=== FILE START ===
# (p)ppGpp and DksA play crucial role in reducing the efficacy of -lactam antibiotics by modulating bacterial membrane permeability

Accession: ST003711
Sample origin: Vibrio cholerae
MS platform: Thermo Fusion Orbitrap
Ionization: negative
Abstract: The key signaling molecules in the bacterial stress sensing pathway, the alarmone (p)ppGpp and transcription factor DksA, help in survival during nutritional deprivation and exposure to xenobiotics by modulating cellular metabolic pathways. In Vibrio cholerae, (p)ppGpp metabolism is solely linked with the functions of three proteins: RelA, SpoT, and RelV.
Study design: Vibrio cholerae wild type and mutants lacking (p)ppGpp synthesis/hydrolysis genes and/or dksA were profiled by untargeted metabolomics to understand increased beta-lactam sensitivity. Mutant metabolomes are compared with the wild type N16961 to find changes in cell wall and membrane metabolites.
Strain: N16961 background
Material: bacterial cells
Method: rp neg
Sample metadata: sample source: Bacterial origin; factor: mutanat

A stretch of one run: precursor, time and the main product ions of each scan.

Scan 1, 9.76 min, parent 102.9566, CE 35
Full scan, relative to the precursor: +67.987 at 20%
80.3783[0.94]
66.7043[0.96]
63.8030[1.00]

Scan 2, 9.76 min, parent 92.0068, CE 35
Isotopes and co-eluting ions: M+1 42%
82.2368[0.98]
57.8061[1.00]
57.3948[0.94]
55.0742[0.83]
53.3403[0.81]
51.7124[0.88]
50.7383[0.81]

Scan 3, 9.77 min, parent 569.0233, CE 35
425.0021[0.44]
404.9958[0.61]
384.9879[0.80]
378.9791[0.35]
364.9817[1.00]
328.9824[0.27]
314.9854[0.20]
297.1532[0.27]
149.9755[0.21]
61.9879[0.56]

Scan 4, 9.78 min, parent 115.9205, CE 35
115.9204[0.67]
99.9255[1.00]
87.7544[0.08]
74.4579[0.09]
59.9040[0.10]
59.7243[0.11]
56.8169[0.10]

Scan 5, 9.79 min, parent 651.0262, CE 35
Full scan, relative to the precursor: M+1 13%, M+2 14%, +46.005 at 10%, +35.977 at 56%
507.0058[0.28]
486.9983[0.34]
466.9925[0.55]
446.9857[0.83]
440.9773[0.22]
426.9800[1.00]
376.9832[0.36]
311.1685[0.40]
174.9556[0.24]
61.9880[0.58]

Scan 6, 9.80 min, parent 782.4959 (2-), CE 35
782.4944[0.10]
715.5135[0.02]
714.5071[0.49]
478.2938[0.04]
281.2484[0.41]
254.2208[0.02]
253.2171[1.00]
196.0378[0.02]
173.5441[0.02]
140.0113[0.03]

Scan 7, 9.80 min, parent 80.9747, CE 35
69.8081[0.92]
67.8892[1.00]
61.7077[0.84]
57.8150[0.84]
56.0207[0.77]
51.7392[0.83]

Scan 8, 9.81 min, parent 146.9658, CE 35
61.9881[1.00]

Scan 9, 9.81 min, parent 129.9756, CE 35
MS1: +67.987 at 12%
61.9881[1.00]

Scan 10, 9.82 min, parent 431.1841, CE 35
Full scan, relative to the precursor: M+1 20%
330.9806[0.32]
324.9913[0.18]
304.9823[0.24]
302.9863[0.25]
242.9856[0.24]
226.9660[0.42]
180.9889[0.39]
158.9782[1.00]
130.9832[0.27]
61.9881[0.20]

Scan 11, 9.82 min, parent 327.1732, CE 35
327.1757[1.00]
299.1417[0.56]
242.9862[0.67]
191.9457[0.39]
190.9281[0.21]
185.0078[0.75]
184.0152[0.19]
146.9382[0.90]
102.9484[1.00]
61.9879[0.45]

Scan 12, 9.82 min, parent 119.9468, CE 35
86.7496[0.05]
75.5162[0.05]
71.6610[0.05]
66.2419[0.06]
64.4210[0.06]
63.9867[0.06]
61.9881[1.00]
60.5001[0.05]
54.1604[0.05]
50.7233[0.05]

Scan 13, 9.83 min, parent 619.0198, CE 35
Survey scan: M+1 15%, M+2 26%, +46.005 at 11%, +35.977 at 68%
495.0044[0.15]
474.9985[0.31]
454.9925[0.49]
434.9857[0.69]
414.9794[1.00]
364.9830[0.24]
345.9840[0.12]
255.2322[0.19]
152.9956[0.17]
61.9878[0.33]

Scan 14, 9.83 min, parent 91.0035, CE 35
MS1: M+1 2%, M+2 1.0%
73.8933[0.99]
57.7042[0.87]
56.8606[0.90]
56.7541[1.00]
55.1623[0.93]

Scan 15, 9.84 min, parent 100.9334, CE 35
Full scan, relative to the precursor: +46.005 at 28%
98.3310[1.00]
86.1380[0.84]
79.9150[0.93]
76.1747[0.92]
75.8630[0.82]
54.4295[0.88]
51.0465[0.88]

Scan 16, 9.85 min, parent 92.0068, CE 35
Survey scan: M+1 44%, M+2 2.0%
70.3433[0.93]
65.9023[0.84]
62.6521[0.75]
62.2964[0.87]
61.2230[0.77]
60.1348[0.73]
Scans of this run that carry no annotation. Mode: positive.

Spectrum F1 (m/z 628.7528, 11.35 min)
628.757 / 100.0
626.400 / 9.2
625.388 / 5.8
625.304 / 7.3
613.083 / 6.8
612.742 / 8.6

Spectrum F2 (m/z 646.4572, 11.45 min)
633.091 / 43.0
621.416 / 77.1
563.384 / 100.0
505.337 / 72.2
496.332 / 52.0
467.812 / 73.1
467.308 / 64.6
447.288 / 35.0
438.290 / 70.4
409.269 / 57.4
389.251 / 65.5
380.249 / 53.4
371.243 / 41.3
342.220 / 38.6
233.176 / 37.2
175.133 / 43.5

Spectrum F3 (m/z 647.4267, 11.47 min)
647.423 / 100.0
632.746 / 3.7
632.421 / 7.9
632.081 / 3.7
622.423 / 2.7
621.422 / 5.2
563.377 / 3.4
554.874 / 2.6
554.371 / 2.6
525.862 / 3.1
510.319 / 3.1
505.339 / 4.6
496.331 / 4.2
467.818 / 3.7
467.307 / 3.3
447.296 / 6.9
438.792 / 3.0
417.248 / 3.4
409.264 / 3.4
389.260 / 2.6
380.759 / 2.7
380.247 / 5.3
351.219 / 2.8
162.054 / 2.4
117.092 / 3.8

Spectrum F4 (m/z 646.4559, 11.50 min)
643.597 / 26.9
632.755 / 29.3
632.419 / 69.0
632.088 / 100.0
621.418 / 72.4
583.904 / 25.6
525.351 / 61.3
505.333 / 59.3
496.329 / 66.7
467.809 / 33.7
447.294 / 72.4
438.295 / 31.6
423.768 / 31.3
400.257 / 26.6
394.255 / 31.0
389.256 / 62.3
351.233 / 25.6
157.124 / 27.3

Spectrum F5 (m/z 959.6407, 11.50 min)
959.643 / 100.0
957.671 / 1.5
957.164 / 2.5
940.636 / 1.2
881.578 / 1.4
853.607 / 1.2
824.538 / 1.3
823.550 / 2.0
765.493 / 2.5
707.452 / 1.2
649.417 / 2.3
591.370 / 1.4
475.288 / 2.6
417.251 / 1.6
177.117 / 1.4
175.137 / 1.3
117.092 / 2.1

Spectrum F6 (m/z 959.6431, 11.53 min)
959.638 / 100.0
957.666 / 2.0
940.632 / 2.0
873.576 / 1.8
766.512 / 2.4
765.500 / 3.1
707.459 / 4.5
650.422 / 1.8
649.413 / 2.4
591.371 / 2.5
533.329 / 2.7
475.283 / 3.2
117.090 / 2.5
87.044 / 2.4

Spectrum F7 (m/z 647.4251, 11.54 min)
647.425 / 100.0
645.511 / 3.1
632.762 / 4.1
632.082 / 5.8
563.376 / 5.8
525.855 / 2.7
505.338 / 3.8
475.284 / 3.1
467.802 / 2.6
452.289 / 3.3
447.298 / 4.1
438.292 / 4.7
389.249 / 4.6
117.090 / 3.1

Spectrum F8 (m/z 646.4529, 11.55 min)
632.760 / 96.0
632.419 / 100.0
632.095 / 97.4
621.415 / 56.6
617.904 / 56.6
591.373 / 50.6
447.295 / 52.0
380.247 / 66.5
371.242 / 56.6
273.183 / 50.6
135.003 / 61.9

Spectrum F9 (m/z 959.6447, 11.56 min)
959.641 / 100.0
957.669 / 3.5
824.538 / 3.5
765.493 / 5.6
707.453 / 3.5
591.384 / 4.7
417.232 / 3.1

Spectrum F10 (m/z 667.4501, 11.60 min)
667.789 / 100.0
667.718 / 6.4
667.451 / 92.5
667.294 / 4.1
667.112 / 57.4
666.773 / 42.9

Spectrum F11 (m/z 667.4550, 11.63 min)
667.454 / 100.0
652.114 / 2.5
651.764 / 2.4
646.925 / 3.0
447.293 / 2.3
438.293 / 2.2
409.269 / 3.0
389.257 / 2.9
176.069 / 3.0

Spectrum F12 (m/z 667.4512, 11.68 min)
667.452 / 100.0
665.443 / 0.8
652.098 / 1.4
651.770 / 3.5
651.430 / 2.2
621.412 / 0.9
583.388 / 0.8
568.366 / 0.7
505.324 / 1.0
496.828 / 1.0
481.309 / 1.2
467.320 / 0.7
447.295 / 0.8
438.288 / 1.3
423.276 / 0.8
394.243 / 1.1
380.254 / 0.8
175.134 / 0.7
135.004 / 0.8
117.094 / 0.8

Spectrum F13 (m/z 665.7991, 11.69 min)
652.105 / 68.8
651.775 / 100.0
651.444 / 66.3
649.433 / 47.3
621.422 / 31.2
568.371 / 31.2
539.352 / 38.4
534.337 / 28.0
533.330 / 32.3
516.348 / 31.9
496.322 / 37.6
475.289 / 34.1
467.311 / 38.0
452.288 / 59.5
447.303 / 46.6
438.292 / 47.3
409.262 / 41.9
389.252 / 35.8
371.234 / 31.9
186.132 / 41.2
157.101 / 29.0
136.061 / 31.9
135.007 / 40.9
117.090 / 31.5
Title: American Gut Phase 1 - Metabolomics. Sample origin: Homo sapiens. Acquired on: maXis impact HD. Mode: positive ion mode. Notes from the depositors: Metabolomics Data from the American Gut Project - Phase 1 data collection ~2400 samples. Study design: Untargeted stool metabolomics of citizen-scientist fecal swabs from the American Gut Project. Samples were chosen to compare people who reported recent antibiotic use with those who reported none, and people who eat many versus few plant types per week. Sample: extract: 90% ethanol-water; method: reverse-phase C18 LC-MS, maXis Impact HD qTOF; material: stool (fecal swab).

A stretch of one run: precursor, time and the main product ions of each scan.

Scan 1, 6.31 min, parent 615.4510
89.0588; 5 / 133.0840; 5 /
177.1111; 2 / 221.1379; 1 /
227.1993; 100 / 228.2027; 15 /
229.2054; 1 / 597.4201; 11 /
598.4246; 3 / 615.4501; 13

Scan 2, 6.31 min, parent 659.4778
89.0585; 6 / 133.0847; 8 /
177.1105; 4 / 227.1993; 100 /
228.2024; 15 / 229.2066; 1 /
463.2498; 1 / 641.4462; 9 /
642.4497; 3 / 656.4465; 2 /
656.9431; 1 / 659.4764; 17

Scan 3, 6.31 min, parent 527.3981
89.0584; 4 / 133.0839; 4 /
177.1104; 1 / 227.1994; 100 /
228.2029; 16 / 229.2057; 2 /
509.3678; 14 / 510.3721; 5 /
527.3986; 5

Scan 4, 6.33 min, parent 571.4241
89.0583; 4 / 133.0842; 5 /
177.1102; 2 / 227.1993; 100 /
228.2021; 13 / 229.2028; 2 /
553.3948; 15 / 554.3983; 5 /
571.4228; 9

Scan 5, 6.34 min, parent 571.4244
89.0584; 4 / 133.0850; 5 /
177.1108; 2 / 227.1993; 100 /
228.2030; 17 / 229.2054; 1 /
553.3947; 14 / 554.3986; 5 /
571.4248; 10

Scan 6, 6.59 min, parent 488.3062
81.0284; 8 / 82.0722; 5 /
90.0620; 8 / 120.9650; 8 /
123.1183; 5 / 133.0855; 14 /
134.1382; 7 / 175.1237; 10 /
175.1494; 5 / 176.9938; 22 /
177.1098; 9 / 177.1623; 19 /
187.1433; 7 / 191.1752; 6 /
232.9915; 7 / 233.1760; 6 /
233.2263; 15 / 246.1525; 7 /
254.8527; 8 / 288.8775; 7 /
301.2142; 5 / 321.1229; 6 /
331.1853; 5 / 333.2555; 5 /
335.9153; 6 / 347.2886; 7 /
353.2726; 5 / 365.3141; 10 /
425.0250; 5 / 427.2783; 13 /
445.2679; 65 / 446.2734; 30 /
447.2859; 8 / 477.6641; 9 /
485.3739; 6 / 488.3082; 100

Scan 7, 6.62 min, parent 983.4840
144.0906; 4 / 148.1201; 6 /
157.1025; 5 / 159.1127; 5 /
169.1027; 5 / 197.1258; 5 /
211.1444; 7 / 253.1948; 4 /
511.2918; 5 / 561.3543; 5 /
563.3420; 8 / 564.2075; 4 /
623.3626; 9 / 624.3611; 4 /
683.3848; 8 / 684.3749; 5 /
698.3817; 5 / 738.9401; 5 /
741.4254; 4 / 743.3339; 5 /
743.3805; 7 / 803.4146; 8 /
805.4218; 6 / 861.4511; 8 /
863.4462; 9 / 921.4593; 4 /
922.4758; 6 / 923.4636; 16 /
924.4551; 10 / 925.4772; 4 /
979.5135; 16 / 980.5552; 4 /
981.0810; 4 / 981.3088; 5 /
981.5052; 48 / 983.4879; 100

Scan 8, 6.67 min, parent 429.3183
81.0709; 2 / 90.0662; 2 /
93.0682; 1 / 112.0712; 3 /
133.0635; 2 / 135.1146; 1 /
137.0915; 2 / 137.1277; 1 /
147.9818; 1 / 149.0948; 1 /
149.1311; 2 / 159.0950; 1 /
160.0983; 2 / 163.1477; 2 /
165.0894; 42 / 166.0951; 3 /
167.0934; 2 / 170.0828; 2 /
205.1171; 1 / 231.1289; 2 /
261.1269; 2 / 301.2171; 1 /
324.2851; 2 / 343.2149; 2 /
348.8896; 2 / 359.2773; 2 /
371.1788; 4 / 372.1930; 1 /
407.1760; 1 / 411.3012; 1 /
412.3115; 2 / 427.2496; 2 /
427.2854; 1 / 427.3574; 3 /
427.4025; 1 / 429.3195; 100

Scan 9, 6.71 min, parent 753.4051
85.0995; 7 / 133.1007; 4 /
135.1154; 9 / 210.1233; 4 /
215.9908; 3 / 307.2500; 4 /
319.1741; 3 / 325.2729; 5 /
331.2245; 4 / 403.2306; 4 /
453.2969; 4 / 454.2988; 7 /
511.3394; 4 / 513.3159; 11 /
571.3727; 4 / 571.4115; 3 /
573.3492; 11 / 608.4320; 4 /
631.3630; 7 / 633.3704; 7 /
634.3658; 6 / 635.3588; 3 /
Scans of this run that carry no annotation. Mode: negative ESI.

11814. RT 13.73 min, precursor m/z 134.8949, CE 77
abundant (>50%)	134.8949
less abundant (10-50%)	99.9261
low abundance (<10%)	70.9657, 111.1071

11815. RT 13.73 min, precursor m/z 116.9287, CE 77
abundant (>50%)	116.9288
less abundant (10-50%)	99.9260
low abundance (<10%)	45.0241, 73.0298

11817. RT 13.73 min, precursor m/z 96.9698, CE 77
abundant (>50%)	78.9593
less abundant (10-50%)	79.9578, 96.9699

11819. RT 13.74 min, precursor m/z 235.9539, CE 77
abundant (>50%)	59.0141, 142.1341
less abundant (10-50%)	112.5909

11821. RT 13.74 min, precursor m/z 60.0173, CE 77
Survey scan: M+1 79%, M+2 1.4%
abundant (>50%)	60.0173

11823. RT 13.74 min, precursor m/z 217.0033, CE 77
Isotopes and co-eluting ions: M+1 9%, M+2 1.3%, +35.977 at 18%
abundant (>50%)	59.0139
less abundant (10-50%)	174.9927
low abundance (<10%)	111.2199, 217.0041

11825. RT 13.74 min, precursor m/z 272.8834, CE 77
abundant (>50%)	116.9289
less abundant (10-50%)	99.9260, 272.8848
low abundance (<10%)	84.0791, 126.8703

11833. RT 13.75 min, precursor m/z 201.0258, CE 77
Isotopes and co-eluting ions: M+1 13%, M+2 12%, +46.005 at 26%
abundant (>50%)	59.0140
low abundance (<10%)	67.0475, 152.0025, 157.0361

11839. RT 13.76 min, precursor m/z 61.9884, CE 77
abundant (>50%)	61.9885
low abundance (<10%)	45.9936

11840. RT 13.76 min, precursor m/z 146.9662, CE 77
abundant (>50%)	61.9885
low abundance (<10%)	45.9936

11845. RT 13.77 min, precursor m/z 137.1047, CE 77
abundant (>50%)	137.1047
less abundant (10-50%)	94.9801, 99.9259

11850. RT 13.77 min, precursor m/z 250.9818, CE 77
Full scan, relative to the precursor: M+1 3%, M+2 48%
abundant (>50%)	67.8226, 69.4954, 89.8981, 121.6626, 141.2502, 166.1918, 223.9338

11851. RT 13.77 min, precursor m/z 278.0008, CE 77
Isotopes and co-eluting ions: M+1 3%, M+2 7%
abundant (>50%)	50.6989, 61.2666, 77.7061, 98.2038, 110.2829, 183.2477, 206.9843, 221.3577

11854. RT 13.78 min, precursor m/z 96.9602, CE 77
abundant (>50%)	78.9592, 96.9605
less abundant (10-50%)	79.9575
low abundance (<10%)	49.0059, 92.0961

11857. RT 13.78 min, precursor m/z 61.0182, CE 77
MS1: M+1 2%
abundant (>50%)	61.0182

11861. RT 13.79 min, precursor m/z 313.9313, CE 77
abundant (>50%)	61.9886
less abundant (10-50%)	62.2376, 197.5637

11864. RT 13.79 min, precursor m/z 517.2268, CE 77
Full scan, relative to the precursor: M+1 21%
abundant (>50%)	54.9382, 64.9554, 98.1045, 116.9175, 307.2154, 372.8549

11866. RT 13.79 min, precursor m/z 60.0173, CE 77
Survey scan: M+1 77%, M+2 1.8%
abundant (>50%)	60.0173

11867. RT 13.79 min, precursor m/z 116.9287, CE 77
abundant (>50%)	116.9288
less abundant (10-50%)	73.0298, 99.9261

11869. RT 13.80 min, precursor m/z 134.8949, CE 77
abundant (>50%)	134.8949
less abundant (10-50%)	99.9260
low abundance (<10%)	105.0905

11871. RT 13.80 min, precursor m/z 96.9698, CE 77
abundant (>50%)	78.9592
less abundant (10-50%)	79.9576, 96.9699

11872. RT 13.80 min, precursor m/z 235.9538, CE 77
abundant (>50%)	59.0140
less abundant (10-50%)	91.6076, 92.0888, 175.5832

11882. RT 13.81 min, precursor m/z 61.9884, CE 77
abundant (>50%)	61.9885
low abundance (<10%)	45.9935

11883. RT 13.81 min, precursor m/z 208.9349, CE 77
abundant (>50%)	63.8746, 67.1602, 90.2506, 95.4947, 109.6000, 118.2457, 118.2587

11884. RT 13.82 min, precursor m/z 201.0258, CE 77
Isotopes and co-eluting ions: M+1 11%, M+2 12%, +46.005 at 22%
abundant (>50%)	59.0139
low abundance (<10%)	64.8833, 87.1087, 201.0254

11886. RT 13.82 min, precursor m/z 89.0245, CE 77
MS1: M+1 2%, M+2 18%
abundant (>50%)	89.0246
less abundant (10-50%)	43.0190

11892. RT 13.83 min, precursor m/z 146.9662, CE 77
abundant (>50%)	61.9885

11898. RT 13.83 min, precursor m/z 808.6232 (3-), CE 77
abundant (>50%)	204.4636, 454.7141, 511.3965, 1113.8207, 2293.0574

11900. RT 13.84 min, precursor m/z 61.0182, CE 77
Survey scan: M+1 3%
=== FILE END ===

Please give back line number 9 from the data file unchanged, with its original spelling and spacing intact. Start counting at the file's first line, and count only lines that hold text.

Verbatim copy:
Material: bacterial cells